Probably through your genetic relatedness with other people that has a consistent genetic signature with a certain geographical area.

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    Mine are super broad. Accurate enough, but eh.

    Ohio River Valley, Indiana, Illinois & Iowa Settlers

    Pennsylvania, Ohio, and Indiana Settlers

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    My mom gets "Southeastern New York Settlers" which does account for about 1/8th of her ancestry.

    My dad gets "Scotland" (he has no significant Scottish ancestry, but does have a LOT of Nova Scotian ancestry which is included in the category, and he has Irish ancestors), "Newfoundland English Settlers" (about 1/16th his ancestry), "Saint Lawrence River French Settlers" (about 1/8th), "Nova Scotia and Massachusetts Coast Settlers (about 1/2), and "New York Settlers" (about 1/4).
    AncestryDNA Genetic Communities
    Father: Canadian Maritimes Acadian, Newfoundland & Southeastern Labrador Settlers, Nova Scotia & Prince Edward Island Settlers, New England Settlers, New York Settlers, Southwestern Quebec French Settlers, Southwestern Quebec & New York & Vermont French Settlers
    Mother: Southern Ontario Settlers, New York Settlers, Nova Scotia & Prince Edward Island Settlers
    AncestryDNA: England & Northwestern Europe: 49%, Scotland: 39%, Ireland 8%, Germanic Europe 4%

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  12. #7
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    For some odd reason though, Ancestry started counting a bunch of non-German ancestors in with the Germans for this GC. Not sure what the logic at work there was.

    The other thing about it, they seem to count other waves into it. The great German settlement of the American midwest is mostly (not entirely) due to the big wave of settlers fleeing the revolutions of 1848 and following years until the late 19th century. But the timeline starts at 1700 and they talk about Pennsylvania, North Carolina, etc. - that's a different bunch of people, much earlier, different reasons, smaller numbers and much more specific religious groups. They could probably clean that up.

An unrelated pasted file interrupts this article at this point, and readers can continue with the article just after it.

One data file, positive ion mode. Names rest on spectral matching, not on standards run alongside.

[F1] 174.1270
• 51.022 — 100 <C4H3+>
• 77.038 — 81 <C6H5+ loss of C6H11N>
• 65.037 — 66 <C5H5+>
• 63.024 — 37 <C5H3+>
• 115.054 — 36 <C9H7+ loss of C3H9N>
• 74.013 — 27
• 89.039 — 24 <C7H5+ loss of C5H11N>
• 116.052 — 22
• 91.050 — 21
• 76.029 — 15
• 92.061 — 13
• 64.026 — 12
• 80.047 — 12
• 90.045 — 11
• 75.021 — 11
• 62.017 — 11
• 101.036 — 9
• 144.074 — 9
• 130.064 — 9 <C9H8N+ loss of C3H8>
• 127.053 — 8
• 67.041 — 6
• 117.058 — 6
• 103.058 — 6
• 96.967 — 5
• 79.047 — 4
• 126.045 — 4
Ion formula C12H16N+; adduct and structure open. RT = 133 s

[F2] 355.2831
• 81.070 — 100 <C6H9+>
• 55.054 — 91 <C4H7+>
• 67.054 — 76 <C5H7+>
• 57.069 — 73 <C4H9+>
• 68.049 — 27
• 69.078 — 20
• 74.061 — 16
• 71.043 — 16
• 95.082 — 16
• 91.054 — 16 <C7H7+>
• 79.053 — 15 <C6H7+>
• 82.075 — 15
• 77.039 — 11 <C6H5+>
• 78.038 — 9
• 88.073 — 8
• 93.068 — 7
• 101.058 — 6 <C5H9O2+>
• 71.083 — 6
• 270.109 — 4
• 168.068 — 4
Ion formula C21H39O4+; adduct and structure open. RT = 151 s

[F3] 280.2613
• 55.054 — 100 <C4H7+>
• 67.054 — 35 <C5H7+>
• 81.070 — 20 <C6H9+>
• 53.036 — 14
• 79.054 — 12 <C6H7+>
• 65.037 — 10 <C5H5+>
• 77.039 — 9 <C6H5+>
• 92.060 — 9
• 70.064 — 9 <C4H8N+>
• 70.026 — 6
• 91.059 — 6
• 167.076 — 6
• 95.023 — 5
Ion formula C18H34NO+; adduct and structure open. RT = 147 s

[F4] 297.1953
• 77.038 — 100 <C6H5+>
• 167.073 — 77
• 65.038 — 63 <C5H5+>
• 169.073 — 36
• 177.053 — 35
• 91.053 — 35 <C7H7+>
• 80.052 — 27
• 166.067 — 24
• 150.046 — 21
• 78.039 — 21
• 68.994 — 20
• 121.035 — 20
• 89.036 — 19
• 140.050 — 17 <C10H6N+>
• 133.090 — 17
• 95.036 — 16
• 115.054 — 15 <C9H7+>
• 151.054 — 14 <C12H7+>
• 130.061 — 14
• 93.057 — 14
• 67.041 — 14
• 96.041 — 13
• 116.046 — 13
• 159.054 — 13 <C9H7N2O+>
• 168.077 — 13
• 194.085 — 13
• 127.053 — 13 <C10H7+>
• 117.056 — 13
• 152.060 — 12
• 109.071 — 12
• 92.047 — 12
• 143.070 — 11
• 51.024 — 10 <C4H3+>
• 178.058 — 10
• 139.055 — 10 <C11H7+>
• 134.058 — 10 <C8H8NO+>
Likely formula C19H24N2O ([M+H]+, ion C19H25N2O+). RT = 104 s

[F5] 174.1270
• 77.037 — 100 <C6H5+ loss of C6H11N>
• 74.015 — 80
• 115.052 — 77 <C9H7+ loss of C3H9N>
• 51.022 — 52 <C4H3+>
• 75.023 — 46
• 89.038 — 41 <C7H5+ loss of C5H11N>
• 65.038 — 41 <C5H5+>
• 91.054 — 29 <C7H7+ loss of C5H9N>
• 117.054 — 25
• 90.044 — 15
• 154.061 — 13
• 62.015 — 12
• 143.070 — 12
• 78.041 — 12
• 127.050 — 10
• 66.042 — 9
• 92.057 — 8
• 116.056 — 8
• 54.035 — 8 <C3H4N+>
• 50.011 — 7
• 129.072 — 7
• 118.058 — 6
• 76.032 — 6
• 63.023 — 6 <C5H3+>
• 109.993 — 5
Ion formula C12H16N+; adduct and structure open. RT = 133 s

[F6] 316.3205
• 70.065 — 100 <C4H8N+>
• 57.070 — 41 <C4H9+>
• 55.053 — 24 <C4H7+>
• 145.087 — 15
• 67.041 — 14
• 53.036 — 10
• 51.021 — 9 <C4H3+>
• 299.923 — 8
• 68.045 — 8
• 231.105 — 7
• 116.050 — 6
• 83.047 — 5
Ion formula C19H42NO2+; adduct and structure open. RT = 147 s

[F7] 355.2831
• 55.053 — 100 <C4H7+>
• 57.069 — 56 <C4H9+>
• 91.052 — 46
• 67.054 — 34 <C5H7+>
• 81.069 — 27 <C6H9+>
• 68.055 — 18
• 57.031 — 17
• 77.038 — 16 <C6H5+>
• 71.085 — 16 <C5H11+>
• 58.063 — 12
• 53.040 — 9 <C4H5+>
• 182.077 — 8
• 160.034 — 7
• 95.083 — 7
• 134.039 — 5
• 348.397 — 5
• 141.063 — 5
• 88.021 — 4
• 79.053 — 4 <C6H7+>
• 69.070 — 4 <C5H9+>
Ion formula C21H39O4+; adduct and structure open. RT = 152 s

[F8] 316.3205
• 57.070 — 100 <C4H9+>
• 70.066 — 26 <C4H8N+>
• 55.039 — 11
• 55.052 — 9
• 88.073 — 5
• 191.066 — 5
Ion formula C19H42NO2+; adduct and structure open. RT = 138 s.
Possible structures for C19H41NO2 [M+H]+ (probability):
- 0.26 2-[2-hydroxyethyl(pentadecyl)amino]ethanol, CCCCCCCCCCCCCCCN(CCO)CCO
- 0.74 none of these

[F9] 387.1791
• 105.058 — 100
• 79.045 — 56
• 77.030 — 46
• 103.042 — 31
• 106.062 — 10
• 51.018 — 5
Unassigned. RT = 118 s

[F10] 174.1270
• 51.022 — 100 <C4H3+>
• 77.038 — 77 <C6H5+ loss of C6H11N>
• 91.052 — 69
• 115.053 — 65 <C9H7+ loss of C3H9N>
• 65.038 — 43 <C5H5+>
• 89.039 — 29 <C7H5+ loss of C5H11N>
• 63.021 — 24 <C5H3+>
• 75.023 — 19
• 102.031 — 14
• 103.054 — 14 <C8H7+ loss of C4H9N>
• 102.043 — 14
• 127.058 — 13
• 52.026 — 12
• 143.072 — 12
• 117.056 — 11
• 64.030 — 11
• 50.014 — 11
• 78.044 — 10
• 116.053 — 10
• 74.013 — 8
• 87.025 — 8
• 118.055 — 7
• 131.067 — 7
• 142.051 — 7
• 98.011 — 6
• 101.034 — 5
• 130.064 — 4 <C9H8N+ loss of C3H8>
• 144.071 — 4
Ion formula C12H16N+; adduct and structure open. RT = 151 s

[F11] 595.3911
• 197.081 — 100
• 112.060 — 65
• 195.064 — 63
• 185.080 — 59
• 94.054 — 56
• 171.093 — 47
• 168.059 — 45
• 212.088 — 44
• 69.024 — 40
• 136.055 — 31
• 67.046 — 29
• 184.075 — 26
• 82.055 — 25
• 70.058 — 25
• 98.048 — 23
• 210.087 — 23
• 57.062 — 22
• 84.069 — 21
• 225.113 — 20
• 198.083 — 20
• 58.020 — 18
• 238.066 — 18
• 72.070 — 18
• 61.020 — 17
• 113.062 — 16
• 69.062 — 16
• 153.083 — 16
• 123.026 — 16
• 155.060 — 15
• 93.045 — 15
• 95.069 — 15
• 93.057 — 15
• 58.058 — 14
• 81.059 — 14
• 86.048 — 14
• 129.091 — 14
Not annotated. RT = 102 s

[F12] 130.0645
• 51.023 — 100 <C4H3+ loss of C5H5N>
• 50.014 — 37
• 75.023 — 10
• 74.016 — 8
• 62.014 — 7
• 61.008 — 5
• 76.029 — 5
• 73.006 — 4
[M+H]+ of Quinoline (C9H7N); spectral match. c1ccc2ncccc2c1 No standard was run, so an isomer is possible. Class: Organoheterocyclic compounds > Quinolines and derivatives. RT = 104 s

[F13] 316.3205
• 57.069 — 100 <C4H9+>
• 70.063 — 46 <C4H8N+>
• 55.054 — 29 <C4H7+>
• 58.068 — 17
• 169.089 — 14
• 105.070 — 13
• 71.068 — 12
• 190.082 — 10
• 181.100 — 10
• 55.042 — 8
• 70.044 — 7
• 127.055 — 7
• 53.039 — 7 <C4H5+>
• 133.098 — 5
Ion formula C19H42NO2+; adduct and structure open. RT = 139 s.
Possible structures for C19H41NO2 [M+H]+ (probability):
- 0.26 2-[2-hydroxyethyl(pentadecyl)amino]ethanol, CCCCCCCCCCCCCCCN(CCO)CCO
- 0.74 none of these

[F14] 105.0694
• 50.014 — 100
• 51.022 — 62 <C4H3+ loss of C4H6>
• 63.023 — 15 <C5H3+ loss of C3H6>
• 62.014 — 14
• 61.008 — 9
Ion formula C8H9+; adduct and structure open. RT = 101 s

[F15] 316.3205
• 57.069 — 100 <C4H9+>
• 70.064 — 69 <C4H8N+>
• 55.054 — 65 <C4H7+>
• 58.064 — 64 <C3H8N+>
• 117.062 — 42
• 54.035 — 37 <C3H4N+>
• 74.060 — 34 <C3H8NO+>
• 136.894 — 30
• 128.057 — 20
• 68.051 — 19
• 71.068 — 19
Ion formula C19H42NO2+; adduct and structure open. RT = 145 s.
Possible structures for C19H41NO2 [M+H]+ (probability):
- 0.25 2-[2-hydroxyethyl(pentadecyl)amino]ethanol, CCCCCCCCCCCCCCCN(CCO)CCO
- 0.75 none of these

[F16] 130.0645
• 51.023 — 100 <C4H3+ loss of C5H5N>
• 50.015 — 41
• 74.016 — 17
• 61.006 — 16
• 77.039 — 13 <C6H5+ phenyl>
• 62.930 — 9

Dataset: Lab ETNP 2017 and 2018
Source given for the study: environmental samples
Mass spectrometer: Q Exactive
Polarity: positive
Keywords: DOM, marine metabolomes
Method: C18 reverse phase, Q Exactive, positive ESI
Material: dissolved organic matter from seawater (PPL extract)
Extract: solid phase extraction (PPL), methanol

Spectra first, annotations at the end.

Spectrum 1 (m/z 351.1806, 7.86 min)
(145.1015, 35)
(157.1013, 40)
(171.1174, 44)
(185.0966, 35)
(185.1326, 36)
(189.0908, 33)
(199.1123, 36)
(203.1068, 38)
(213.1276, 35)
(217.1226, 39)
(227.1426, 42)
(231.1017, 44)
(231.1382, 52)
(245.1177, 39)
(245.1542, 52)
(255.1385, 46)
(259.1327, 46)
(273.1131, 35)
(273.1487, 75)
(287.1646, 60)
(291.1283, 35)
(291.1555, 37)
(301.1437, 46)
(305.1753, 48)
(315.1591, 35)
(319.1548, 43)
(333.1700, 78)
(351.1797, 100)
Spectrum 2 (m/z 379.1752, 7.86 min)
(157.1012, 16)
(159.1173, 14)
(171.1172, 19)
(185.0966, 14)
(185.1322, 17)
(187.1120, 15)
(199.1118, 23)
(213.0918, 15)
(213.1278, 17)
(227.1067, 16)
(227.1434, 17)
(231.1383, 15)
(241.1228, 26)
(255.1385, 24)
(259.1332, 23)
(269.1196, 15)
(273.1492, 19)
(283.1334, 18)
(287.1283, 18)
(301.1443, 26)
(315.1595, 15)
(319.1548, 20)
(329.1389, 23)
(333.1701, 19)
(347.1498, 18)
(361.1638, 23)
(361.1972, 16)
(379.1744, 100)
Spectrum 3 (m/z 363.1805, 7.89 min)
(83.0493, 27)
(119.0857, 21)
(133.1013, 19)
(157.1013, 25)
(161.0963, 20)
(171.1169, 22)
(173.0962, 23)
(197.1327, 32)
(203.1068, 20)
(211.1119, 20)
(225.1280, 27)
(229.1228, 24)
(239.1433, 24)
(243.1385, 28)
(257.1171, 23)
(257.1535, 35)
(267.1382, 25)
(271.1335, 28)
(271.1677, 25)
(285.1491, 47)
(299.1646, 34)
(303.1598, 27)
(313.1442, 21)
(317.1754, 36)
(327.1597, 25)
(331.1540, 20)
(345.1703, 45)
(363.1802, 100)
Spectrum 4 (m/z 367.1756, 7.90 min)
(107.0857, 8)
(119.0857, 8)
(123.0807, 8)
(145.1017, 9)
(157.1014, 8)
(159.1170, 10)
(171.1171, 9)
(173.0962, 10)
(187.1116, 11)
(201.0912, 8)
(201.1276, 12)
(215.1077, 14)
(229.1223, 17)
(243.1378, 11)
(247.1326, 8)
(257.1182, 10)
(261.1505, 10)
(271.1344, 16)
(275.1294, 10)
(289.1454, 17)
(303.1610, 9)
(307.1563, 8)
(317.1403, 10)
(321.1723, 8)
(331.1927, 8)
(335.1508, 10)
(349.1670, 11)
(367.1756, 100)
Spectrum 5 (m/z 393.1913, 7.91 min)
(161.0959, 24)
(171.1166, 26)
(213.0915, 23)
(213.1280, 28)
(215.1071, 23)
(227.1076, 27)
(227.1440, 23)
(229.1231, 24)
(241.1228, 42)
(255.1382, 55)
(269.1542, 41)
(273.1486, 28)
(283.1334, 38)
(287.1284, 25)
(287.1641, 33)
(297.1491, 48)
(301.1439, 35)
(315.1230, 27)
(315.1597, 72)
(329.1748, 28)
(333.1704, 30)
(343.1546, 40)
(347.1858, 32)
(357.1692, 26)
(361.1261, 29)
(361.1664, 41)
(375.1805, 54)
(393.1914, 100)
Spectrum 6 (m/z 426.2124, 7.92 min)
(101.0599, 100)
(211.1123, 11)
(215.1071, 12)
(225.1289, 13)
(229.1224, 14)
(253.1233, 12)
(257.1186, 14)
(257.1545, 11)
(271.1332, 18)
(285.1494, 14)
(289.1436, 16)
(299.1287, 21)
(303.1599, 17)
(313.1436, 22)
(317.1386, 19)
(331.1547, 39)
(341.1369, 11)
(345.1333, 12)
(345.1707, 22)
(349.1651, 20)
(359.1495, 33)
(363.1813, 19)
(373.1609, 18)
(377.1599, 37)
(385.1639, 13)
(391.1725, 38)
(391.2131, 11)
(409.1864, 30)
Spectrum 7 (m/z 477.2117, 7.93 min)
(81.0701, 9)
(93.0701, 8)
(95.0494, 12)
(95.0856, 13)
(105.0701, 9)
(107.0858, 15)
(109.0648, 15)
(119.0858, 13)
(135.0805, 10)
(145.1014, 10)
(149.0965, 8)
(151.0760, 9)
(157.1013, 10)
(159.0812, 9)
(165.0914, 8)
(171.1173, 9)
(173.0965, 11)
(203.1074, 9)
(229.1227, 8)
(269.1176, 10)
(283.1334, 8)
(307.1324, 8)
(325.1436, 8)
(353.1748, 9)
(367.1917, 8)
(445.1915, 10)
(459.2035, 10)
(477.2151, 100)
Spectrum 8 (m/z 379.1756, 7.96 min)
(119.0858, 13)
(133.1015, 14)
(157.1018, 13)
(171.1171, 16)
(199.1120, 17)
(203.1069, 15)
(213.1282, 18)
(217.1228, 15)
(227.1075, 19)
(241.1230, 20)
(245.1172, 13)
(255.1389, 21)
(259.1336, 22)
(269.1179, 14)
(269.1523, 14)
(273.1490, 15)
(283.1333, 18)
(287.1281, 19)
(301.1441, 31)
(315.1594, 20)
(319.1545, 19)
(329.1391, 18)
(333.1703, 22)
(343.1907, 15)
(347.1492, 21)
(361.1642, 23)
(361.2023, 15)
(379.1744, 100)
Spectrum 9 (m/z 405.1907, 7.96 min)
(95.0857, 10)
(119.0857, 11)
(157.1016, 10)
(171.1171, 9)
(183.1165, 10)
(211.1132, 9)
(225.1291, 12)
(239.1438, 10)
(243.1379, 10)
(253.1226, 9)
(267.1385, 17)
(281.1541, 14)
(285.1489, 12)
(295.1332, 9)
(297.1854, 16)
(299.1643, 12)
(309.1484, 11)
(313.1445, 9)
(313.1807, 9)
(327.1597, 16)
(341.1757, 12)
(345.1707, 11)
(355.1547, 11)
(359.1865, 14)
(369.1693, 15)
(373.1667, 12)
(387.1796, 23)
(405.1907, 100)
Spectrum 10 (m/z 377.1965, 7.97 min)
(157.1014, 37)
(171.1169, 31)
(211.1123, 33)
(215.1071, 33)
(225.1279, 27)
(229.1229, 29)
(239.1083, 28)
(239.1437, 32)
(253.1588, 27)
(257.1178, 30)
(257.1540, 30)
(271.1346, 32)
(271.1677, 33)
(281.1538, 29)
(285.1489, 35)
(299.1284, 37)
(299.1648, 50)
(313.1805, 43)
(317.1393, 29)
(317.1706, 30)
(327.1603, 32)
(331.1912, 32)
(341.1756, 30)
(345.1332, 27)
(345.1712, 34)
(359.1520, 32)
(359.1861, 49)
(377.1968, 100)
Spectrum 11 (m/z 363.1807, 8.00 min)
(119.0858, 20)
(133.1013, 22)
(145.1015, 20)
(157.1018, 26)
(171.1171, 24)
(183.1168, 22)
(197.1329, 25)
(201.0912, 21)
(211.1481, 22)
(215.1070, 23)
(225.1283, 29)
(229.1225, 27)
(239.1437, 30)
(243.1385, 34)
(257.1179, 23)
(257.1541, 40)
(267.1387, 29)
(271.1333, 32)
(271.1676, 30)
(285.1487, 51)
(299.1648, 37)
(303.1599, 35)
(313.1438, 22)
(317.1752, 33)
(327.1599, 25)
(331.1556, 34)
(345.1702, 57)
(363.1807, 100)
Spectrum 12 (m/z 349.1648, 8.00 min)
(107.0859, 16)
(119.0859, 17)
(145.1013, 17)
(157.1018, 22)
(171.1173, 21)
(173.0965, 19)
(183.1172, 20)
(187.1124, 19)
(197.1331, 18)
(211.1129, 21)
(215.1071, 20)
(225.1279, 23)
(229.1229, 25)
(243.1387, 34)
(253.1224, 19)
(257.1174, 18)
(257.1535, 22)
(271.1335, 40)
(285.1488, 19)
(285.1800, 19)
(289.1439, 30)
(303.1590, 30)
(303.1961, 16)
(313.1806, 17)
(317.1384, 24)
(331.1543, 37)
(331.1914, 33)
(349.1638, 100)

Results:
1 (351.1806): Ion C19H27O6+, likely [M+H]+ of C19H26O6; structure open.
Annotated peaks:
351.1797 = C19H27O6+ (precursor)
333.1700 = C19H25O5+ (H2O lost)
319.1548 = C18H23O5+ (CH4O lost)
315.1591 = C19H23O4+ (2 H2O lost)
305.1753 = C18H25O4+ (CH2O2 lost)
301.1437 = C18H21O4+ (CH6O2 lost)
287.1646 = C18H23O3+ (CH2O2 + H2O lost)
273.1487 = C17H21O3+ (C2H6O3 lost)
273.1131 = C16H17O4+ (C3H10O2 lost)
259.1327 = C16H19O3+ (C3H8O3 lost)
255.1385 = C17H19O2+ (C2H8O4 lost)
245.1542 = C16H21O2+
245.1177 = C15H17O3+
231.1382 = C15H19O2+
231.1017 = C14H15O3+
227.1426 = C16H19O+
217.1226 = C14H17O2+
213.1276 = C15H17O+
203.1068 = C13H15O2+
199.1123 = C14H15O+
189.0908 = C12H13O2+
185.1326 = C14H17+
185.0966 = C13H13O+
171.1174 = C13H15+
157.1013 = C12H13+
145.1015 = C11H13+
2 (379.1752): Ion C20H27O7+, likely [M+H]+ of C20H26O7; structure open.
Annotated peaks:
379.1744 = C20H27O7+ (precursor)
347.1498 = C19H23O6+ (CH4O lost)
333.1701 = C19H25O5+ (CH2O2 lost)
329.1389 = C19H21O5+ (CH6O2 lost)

Last edited by kostoffj; 04-25-2018 at 02:16 AM.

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    3 migrations: North Alabama Settlers, Northern Arkansas & Middle Tennessee Settlers, and Tennessee & Southern States Settlers.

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    Quote Originally Posted by msmarjoribanks View Post
    Mine are super broad. Accurate enough, but eh.

    Ohio River Valley, Indiana, Illinois & Iowa Settlers

    Pennsylvania, Ohio, and Indiana Settlers
    While Ancestry figured out my mom's half of my DNA quite well, they just sort of shrugged at the rest (my dad's).
    I guess in totality my half of Dad's DNA is too generic to conclude anything else about circles or migration patterns, although roughly half of his ancestors arrived in North America, from Great Britain, in the 17th century, and include original New England colonists, Virginia>Kentucky>Indiana frontier folks (my 6th great grandmother was born in Zurich in 1698 and died in an indian raid in Kentucky in 1782), and "PA Dutch," too:

    Europe South 47% (part of this is Mom's)
    Europe West 19%
    Middle East 14% (probably all Mom's)
    (Syrian-Lebanese)
    Caucasus 8%
    "Low Confidence Regions"
    Ireland/Scotland/Wales 4%
    Great Britain 3%
    European Jewish 3%
    Asia South 1%
    Scandinavia 1%

    I bought Dad a kit in this recent sale, maybe they will give more specific results when that is complete.
    Last edited by Dewsloth; 04-25-2018 at 04:11 PM.
    R1b>M269>L23>L51>L11>P312>DF19>DF88>FGC11833 >S4281>S4268>Z17112>BY44243

    Ancestors: Francis Cooke (M223/I2a2a) b1583; Hester Mahieu (Cooke) (J1c2 mtDNA) b.1584; Richard Warren (E-M35) b1578; Elizabeth Walker (Warren) (H1j mtDNA) b1583;
    John Mead (I2a1/P37.2) b1634; Rev. Joseph Hull (I1, L1301+ L1302-) b1595; Benjamin Harrington (M223/I2a2a-Y5729) b1618; Joshua Griffith (L21>DF13) b1593;
    John Wing (U106) b1584; Thomas Gunn (DF19) b1605; Hermann Wilhelm (DF19) b1635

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  18. #10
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    This is a neat thread. Thanks for starting it. Mine was extremely accurate, as it says it includes "North Carolina Blue Ridge Mountains Settlers" and "Western North Carolina & Northeastern Georgia Settlers." My family is from Appalachian Georgia literally on the North Carolina border.

    Attached Images Attached Images